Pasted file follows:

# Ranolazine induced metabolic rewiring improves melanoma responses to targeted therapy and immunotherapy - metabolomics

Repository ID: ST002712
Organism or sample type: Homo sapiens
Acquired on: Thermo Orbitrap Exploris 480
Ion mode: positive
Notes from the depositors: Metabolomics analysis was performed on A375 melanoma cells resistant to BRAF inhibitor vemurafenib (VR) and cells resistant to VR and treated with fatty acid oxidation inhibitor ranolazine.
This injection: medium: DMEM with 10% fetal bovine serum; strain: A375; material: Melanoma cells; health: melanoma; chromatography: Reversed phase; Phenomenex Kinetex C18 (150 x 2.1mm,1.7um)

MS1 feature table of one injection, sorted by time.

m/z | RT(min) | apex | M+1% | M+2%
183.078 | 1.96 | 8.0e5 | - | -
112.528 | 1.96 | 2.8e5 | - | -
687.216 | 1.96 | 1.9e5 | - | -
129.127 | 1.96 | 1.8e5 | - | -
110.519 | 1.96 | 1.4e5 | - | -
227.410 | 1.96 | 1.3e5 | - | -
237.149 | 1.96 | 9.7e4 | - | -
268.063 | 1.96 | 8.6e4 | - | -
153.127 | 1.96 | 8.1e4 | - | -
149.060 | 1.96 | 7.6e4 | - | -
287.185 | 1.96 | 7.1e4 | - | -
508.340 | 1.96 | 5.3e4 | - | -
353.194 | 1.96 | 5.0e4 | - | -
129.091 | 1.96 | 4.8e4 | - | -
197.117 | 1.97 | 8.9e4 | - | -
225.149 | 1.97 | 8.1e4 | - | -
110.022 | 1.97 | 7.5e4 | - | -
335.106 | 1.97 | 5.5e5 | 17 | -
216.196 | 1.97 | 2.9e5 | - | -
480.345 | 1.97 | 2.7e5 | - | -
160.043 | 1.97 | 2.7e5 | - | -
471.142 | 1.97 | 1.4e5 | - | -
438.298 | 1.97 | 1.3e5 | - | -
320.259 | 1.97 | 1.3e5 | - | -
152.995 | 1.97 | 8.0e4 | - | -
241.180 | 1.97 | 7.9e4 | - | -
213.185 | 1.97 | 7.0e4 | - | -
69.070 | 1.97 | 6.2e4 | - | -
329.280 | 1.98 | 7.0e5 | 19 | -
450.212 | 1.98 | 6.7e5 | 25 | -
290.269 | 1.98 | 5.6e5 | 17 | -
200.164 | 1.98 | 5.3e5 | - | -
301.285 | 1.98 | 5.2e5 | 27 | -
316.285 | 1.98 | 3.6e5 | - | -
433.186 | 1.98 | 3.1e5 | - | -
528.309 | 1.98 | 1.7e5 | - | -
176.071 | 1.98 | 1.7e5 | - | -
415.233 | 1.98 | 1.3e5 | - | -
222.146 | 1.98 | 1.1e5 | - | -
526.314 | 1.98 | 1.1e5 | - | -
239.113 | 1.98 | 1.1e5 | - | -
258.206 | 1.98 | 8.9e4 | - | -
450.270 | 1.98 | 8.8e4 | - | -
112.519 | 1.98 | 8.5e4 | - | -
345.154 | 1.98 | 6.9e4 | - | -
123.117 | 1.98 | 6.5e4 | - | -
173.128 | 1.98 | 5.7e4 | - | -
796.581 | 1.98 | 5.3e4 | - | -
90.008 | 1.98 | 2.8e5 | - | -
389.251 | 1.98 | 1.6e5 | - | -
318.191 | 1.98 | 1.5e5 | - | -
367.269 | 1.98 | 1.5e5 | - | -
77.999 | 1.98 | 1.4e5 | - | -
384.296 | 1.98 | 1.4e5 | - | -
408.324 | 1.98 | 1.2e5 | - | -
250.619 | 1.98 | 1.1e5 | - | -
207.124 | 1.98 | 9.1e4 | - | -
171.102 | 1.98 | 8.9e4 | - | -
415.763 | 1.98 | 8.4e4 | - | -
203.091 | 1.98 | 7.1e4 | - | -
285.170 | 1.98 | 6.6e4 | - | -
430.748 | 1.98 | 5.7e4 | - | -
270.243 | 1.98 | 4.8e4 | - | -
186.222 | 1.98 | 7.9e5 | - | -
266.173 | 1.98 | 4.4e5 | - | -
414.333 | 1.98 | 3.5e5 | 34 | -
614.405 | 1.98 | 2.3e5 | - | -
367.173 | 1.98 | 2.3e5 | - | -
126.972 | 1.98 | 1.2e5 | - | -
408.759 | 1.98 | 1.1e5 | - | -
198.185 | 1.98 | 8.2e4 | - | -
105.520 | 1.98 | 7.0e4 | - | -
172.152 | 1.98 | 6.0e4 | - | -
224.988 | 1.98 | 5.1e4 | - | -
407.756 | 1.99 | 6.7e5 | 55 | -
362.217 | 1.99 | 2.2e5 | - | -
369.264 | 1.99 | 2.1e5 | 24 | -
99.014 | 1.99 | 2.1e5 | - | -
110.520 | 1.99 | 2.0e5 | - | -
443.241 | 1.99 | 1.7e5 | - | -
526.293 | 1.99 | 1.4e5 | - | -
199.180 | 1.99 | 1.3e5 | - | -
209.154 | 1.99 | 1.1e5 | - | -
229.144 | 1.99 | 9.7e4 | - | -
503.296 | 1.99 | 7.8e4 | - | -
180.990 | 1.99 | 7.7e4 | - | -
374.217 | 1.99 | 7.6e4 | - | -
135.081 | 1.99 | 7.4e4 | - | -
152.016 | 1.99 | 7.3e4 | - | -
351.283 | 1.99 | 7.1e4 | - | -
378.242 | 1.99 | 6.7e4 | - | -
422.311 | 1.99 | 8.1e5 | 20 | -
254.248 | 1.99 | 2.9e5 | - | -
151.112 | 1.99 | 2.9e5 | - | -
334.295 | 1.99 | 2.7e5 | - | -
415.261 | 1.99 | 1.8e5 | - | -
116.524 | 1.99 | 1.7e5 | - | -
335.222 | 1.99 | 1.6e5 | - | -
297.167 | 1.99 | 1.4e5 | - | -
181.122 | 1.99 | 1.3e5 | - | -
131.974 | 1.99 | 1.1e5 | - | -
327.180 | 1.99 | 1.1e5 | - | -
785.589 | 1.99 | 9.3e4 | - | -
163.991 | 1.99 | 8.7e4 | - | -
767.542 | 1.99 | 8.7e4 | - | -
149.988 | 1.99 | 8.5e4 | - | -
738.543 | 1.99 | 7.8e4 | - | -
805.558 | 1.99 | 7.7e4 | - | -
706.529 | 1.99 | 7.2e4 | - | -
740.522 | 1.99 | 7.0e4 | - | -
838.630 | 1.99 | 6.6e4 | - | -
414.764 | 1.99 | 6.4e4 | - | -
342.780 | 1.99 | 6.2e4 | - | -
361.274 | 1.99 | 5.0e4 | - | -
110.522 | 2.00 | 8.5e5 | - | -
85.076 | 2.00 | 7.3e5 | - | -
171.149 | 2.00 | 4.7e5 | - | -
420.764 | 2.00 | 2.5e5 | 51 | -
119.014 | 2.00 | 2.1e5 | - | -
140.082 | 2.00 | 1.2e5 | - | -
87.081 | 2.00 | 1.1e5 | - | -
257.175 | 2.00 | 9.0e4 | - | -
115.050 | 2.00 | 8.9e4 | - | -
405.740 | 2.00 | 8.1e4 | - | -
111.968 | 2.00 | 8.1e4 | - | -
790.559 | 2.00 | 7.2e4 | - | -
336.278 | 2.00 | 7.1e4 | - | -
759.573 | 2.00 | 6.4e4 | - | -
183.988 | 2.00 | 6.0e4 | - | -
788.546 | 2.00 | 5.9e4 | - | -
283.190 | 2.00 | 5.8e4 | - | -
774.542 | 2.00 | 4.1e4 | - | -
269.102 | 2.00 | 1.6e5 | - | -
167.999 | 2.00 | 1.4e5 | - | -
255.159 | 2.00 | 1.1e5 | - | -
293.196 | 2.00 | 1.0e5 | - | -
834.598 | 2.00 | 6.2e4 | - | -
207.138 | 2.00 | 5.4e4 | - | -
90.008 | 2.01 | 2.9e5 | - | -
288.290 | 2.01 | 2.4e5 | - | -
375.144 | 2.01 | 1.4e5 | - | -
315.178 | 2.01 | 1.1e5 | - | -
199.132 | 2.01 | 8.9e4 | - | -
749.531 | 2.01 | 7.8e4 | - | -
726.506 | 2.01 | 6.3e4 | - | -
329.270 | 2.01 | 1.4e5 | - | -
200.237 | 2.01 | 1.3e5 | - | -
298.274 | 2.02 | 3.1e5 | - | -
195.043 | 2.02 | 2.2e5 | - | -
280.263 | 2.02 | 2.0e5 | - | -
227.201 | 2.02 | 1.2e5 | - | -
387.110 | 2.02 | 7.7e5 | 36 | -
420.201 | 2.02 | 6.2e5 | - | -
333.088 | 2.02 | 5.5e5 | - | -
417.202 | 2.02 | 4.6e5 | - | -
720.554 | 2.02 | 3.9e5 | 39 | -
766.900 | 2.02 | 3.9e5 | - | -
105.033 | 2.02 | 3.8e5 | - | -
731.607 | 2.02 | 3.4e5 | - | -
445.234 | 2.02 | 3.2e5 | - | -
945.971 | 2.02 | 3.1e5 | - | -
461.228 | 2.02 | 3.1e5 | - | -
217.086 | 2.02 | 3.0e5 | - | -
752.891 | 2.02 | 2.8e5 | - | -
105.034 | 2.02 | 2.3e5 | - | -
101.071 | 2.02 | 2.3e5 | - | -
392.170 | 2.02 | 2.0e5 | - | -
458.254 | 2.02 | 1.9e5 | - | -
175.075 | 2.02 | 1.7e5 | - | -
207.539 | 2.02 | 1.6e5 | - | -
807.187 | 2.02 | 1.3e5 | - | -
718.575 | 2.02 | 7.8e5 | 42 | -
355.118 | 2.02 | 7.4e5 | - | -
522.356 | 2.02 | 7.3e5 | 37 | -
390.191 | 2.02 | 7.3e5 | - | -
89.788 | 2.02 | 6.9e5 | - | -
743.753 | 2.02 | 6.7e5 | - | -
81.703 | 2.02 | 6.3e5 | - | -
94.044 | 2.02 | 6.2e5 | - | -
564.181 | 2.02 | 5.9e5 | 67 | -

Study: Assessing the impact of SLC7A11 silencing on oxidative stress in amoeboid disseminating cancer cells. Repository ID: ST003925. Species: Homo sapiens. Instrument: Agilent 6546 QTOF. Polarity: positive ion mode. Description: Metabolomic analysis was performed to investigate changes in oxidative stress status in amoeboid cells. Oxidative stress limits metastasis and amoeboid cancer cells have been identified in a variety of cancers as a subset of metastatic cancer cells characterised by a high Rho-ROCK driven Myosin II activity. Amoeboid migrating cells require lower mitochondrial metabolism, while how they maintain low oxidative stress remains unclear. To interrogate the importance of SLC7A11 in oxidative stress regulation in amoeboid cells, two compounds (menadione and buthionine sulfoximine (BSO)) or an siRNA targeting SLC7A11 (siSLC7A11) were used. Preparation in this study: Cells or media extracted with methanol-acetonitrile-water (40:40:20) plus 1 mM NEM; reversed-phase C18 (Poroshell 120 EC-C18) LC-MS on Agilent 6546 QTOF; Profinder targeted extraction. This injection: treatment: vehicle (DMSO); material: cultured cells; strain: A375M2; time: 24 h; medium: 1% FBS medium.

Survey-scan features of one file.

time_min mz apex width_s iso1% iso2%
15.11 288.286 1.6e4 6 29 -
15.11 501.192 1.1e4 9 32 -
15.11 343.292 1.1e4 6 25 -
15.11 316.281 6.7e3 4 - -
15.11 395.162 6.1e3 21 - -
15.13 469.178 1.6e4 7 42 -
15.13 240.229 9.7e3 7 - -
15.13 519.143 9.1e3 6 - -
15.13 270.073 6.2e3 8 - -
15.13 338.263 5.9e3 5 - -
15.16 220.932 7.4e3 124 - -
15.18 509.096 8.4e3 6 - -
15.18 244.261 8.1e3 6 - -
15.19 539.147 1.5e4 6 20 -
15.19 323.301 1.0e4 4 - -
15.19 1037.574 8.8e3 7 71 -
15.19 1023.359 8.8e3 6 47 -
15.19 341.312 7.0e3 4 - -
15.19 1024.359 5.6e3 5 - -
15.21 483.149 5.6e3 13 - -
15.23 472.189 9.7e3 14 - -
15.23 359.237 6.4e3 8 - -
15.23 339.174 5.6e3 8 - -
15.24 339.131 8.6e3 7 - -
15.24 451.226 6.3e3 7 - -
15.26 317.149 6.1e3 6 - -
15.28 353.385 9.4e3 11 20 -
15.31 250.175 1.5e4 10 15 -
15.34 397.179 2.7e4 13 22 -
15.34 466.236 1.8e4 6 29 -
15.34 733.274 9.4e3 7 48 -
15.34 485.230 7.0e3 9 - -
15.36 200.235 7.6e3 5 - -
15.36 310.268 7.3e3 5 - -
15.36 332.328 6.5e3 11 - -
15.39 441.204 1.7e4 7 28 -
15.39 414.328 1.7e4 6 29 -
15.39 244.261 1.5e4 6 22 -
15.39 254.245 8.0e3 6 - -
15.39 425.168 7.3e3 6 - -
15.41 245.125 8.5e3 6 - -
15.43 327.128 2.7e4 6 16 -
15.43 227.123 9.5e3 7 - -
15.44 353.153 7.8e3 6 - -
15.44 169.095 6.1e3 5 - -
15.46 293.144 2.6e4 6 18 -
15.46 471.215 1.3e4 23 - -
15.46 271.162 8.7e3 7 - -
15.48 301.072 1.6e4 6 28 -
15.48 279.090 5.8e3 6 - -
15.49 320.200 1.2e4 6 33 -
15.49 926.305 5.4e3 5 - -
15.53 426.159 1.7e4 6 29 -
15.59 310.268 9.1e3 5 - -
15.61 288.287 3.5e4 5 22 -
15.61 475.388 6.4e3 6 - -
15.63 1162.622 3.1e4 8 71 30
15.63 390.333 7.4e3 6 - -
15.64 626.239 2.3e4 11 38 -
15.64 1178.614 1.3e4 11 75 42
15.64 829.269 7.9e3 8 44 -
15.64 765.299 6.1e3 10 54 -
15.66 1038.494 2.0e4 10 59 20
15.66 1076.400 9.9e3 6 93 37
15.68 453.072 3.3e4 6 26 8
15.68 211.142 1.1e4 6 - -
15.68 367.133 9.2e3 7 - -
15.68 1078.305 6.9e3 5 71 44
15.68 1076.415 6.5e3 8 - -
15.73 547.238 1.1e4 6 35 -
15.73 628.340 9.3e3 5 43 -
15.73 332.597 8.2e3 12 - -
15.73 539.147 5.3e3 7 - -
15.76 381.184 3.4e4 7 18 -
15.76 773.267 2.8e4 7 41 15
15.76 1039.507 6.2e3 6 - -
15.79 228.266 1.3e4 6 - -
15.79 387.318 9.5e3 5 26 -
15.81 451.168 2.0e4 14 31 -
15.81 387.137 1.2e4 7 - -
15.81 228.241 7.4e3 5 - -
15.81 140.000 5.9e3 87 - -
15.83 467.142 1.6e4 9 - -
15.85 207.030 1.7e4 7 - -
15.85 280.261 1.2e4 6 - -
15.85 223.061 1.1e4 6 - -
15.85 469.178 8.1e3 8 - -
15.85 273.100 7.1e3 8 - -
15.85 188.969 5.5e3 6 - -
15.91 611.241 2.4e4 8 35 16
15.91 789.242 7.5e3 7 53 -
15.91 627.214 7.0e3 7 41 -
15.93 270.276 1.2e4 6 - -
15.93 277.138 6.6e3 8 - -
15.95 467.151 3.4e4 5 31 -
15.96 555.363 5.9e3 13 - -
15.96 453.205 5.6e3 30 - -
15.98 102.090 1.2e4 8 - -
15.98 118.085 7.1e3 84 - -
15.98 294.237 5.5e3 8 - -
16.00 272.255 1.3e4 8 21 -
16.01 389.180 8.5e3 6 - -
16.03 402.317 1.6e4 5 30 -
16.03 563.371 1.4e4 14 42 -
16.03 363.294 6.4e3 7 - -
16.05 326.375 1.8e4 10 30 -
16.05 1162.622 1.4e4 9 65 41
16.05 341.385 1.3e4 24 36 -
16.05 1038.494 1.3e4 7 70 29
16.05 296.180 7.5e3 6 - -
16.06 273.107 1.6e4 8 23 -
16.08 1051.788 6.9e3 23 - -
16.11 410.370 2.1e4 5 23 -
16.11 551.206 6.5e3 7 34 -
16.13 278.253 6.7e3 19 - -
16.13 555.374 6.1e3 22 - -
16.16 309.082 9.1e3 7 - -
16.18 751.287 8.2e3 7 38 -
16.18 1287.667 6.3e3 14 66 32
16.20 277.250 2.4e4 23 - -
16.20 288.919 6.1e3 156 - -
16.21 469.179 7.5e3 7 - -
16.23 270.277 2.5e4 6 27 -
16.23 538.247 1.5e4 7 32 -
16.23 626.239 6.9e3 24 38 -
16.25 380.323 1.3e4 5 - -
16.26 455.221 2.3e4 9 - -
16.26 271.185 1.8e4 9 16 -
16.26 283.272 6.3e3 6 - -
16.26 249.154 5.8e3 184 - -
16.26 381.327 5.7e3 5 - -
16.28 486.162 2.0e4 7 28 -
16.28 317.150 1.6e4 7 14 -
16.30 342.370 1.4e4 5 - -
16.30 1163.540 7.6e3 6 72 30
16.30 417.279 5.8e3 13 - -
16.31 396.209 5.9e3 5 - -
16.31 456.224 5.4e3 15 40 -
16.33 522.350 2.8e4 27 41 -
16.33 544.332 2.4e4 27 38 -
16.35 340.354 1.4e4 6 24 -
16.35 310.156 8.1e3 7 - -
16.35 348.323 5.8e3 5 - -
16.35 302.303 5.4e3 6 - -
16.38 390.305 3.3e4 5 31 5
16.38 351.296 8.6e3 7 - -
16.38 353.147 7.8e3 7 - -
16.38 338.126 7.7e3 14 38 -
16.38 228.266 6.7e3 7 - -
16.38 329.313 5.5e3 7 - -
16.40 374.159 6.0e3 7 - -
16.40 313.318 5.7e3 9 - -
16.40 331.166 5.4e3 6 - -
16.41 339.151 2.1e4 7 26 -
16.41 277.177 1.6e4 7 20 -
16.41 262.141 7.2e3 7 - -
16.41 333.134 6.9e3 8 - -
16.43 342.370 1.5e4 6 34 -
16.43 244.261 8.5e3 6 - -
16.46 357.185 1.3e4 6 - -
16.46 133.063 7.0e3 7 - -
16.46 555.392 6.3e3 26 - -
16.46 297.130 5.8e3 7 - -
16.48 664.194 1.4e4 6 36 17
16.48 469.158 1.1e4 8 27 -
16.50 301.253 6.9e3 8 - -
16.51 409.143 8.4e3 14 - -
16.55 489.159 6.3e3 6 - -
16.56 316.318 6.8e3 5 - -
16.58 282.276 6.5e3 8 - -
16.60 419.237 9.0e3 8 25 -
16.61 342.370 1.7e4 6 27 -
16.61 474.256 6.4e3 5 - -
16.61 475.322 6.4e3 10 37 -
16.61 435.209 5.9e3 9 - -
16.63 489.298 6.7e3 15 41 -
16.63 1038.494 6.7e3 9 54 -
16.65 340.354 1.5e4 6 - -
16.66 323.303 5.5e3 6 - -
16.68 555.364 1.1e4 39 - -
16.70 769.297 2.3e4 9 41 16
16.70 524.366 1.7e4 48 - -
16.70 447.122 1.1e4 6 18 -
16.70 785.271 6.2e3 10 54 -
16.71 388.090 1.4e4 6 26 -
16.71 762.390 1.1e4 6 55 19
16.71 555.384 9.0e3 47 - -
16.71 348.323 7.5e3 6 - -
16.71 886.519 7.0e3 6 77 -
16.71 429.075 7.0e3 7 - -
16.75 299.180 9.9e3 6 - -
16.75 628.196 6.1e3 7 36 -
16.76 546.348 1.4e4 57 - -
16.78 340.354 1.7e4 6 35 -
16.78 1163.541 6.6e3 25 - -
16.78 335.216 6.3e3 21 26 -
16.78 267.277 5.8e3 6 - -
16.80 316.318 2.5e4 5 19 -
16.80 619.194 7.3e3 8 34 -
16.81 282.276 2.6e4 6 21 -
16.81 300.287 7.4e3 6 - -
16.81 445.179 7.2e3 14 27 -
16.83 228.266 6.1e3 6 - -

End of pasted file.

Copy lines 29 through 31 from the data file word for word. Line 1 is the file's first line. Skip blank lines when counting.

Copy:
480.345 | 1.97 | 2.7e5 | - | -
160.043 | 1.97 | 2.7e5 | - | -
471.142 | 1.97 | 1.4e5 | - | -